Wednesday, March 27, 2013

Random Thoughts...: Who's Running for Clarenville Town Council?

Random Thoughts...: Who's Running for Clarenville Town Council?: I ask because people are declaring their intentions all over the province. The current Mayor of Grand Falls-Windsor will be running again. T...

Assessing the Impact of the Provincial Budget

I have had a day to digest the potential impact of the of the Provincial Government's budget cuts on the town of Clarenville.  As I noted in last week's blogpost on this same subject, we have good reason to be concerned.    

As a service centre for the region, Clarenville has a high proportion of jobs that are filled by professional people in various government departments & agencies - most notably in health and education.  In fact,  one in four jobs in this town are government type jobs.
Based on the information/calculations below, I estimate that the 2013 budget could potentially lead to the elimination of between  45-54  jobs in Clarenville this year - most of which are occuppied by well educated, younger individuals with families who are making over $50,000 annually. 
No doubt, the Hebron ramp-up will cushion the effect of these potential government layoffs on the community and on local businesses, however if our experience from Hibernia is any indicator, many of the people who will come to Clarenville for the Hebron  project will also leave Clarenville when the project is complete.  Hebron will be good for Clarenville in the next few years but it will not offer the same  permanency of opportunity and place that government jobs provide and it does expose us to the uncertainty of a Boom and Bust cycle. 
If these layoffs become reality, they will have a significant impact on this town's business community in the near term and the sustainable growth of Clarenville in the longer term.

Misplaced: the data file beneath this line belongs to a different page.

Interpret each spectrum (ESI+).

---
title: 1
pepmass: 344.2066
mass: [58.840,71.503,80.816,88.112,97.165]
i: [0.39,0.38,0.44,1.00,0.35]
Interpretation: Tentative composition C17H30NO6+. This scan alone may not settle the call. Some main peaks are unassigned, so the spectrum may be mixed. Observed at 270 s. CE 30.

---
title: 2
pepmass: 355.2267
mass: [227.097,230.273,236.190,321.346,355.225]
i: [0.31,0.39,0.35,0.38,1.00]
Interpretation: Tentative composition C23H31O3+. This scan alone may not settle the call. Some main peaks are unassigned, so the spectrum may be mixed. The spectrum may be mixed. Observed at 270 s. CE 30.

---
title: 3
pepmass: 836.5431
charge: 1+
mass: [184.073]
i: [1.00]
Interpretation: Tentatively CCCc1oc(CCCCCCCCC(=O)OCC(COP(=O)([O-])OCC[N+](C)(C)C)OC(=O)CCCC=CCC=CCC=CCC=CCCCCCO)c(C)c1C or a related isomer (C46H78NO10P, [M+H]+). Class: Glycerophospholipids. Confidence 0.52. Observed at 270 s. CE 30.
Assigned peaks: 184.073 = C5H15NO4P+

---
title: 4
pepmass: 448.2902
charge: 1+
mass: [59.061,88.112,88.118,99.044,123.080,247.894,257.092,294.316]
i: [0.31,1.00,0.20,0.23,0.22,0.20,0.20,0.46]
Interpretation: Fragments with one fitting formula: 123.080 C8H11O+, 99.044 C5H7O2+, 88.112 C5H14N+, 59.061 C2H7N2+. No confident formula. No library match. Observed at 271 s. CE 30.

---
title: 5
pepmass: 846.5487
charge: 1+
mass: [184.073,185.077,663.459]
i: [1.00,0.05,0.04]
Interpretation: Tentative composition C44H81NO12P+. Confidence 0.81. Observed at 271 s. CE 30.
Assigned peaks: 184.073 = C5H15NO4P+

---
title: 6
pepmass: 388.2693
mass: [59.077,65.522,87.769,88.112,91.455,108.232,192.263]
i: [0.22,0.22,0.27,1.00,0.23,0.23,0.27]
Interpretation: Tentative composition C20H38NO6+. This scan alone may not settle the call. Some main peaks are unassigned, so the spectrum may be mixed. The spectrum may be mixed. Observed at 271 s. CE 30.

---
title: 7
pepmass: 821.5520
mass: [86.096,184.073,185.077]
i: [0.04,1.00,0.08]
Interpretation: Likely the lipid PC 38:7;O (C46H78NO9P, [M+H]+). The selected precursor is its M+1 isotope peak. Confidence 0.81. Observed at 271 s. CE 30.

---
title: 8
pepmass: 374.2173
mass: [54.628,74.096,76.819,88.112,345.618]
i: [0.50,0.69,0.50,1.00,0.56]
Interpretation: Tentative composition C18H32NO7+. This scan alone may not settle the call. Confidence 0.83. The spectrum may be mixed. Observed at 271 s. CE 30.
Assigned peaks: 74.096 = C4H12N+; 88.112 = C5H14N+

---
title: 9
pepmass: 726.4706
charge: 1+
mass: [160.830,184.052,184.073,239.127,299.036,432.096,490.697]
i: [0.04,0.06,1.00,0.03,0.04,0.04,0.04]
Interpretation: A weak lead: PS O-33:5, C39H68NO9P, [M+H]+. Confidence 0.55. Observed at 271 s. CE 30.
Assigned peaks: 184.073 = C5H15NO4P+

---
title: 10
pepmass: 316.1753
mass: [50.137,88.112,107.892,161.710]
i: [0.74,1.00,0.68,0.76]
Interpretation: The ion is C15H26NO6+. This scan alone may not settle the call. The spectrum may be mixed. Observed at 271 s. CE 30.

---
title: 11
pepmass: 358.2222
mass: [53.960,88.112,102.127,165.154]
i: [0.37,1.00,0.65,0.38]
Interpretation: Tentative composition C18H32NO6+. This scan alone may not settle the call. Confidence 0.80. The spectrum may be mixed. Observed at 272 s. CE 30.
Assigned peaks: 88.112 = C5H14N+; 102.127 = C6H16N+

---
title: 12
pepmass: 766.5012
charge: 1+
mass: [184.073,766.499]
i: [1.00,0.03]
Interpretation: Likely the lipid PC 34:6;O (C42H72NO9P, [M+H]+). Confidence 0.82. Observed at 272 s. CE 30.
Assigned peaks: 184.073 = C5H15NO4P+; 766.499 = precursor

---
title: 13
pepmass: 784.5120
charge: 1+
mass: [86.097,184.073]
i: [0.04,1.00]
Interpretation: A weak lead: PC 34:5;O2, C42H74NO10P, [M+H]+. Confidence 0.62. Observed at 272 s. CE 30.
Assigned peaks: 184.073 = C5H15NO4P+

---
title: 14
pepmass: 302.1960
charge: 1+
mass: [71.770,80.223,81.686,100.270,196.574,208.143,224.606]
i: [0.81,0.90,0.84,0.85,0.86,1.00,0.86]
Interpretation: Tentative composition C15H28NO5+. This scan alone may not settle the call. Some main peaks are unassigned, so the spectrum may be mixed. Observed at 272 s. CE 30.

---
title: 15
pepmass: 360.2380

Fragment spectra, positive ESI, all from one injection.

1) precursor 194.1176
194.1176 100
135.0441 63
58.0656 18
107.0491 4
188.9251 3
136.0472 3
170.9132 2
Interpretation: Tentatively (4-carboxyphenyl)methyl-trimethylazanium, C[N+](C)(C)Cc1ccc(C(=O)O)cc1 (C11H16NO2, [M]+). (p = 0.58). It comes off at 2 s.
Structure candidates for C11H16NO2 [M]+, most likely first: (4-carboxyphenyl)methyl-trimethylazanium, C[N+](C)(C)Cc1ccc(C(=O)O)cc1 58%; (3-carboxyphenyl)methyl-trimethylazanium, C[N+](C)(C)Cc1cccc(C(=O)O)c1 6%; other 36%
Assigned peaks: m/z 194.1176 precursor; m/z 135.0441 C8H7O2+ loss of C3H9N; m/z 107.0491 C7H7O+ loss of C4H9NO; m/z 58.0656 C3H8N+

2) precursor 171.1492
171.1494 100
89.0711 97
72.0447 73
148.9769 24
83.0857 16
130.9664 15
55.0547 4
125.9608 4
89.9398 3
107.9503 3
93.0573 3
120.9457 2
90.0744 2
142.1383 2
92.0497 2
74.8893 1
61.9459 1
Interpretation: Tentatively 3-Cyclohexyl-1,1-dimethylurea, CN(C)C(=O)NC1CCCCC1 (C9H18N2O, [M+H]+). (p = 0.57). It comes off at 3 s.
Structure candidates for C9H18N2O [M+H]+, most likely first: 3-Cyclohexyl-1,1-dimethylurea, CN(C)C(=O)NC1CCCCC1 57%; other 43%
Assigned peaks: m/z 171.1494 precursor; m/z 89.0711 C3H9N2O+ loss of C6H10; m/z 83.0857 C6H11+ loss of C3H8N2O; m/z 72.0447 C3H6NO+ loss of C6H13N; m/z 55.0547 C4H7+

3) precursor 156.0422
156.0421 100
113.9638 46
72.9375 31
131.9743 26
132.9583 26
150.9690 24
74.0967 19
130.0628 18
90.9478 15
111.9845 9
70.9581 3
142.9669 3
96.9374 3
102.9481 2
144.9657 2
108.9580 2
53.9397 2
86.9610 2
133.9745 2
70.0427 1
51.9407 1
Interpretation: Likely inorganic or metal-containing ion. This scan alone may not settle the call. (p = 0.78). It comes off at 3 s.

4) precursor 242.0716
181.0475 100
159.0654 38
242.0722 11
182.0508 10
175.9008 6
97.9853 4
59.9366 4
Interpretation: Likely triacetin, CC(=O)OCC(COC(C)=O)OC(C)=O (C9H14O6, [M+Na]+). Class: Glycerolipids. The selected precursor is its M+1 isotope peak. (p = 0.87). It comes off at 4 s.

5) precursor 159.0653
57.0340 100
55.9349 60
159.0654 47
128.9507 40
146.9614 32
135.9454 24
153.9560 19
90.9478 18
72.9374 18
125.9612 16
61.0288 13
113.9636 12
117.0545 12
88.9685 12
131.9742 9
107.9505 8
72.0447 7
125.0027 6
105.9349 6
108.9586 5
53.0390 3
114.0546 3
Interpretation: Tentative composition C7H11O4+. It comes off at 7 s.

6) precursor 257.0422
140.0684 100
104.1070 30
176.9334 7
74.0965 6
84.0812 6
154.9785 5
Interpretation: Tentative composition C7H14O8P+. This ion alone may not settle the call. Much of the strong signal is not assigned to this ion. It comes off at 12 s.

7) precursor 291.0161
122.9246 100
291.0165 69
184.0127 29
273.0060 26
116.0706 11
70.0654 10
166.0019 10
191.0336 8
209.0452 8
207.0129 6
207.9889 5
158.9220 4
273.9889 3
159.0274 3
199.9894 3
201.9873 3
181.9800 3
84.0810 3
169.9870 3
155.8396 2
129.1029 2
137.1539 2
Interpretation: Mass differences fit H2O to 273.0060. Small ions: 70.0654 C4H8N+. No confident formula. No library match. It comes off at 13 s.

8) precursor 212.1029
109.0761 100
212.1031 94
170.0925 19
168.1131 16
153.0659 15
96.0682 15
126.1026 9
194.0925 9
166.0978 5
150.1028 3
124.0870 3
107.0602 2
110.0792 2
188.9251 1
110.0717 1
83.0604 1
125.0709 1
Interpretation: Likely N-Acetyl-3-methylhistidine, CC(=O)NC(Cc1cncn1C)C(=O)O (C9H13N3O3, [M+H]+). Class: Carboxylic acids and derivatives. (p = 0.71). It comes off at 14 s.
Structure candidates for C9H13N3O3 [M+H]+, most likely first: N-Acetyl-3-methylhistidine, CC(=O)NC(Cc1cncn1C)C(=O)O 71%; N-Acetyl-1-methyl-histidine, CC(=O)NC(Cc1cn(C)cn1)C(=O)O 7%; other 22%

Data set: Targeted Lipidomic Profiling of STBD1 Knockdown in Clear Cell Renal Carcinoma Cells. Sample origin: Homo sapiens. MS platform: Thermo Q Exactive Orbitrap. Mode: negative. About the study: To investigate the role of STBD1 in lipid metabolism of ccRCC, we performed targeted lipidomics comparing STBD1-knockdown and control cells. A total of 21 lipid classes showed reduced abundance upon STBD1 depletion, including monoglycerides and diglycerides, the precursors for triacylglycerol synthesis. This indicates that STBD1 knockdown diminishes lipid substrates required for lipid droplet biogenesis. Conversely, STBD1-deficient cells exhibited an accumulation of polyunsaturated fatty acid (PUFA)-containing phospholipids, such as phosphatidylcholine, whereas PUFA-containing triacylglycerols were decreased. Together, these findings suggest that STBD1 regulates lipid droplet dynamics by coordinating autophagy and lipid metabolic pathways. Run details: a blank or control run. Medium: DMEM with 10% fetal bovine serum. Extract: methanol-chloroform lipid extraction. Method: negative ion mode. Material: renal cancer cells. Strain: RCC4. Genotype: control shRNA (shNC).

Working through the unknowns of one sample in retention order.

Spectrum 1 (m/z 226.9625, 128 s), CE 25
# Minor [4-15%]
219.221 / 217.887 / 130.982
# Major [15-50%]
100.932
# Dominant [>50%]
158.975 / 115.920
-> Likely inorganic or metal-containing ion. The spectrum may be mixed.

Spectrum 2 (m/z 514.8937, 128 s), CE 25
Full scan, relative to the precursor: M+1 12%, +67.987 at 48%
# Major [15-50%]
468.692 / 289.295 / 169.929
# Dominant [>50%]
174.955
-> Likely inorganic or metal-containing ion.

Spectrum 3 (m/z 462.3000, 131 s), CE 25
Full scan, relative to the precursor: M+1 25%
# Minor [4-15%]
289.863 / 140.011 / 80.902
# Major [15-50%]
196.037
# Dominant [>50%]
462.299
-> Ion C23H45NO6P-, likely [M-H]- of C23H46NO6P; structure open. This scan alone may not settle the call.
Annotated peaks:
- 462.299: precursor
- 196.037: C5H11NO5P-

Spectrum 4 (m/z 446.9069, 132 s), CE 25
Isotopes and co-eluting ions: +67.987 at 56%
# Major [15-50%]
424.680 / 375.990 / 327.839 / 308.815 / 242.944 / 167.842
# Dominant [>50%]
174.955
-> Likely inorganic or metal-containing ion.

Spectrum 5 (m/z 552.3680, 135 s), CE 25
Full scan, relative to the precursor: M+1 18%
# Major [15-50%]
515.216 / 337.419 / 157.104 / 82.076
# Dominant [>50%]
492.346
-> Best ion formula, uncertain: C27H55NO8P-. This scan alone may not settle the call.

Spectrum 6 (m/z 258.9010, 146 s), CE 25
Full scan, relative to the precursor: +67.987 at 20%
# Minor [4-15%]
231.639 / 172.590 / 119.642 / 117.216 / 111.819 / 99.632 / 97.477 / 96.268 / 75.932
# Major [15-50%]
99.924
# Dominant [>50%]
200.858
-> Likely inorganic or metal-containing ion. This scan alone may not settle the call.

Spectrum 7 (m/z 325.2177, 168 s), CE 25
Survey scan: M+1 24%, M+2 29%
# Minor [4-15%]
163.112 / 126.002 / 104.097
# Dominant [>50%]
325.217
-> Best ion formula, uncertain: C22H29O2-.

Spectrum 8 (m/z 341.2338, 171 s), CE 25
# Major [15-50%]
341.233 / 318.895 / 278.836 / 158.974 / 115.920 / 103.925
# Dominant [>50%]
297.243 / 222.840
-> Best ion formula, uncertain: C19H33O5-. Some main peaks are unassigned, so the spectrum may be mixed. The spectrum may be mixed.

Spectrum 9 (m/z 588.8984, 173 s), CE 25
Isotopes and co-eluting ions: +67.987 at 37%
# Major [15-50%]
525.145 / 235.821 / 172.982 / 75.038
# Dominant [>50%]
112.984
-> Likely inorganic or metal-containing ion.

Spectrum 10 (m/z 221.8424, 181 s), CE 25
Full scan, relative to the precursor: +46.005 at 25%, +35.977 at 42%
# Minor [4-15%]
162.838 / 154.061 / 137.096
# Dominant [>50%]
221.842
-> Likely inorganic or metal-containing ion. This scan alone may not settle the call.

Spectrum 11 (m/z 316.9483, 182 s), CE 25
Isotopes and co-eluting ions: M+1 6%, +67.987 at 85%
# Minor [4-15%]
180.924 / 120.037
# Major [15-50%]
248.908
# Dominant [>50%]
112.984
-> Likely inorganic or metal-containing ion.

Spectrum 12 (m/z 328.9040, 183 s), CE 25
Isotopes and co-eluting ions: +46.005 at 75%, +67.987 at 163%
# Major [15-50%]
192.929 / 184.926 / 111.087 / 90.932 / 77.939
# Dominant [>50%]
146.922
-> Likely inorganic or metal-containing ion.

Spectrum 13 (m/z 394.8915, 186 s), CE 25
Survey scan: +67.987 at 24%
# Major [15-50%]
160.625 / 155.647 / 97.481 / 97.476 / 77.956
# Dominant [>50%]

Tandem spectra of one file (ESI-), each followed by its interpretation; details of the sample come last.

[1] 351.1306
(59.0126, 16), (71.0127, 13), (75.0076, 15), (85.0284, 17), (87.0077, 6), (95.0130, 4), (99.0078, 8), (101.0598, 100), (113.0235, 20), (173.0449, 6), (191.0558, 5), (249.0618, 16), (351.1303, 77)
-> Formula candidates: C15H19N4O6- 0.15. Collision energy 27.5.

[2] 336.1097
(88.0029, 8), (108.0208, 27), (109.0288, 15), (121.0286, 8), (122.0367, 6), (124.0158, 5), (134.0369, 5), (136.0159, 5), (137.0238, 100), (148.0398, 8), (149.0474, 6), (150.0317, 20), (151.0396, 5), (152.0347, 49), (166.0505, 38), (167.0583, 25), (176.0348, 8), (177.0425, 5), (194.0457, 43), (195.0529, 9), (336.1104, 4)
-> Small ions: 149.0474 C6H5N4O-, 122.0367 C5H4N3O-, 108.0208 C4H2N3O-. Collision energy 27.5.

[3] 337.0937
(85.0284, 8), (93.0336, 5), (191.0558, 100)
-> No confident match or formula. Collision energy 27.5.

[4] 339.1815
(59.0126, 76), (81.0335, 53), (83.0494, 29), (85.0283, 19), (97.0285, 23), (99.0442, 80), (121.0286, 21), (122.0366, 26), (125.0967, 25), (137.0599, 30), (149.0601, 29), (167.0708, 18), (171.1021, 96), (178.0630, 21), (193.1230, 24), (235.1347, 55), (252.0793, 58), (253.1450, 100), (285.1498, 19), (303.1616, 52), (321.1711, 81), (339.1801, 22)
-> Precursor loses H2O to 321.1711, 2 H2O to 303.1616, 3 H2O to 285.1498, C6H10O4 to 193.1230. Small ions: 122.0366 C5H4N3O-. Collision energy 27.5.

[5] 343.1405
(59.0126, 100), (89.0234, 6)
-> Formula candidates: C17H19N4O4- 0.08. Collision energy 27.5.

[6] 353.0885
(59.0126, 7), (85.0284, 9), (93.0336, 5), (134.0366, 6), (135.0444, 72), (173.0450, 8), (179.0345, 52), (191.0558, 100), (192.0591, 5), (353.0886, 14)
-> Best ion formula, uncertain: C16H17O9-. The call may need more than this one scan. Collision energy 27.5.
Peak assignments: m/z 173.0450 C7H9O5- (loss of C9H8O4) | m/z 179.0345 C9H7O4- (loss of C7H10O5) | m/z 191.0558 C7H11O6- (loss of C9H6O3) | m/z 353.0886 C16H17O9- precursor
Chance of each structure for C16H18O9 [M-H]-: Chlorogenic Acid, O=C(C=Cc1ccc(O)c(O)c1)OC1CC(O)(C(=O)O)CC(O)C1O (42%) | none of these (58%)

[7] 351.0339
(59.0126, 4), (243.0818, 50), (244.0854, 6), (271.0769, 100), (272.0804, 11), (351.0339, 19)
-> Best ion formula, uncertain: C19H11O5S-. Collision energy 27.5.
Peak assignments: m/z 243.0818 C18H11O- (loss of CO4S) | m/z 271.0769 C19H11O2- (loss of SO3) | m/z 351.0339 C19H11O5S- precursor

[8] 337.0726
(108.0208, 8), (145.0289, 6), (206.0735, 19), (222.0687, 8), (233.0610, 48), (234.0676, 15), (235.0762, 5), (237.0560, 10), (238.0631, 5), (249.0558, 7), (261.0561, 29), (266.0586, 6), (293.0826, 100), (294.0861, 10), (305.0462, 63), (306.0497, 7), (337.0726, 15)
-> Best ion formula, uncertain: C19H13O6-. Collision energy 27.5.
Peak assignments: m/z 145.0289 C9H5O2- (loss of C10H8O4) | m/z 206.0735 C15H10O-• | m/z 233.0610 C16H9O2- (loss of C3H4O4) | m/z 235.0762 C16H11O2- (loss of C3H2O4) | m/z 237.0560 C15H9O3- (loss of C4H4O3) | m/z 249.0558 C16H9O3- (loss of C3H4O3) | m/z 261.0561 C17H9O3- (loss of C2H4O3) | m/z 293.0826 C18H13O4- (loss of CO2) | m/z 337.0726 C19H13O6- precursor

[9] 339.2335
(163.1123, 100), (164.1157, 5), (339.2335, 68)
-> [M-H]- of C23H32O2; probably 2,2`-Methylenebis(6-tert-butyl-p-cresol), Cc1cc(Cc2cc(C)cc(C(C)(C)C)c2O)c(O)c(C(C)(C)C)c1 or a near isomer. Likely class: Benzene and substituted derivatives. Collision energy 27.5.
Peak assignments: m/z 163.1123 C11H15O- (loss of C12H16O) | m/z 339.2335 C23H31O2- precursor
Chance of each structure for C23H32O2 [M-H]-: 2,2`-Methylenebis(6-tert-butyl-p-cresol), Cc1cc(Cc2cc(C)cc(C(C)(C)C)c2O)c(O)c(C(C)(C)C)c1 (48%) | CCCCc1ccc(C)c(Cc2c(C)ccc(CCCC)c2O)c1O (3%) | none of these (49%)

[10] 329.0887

Our Town Clarenville

Monday, March 25, 2013

Clarenville Kiwanis - Select Highlights

Here's a few of the great performances from Thursday's show - more will be added.  If you are looking for a particular performance and would like to see it here email me and I'll add it...

Riverside Choir

Anthony Paddon Elementary Choir

Sunday, March 24, 2013

The Co-op Investment in Clarenville vs. Ticky Tacky Boxes

The Clarenville Co-op held their annual general meeting this past week and I see from their financial statements that they invested just over $4 million into the development and construction of their new store/carwash/gasbar on Shoal Harbour Drive.  By any measure, that’s a substantial investment by the Co-op in its future.   

I use the word “investment” purposefully.   Anyone who has had the opportunity to visit that new facility will know that it is as good, or better, than any comparable facility anywhere – It came at a high absolute cost but it stands as a testament to the Co-op’s commitment to Clarenville (and the region) and its members.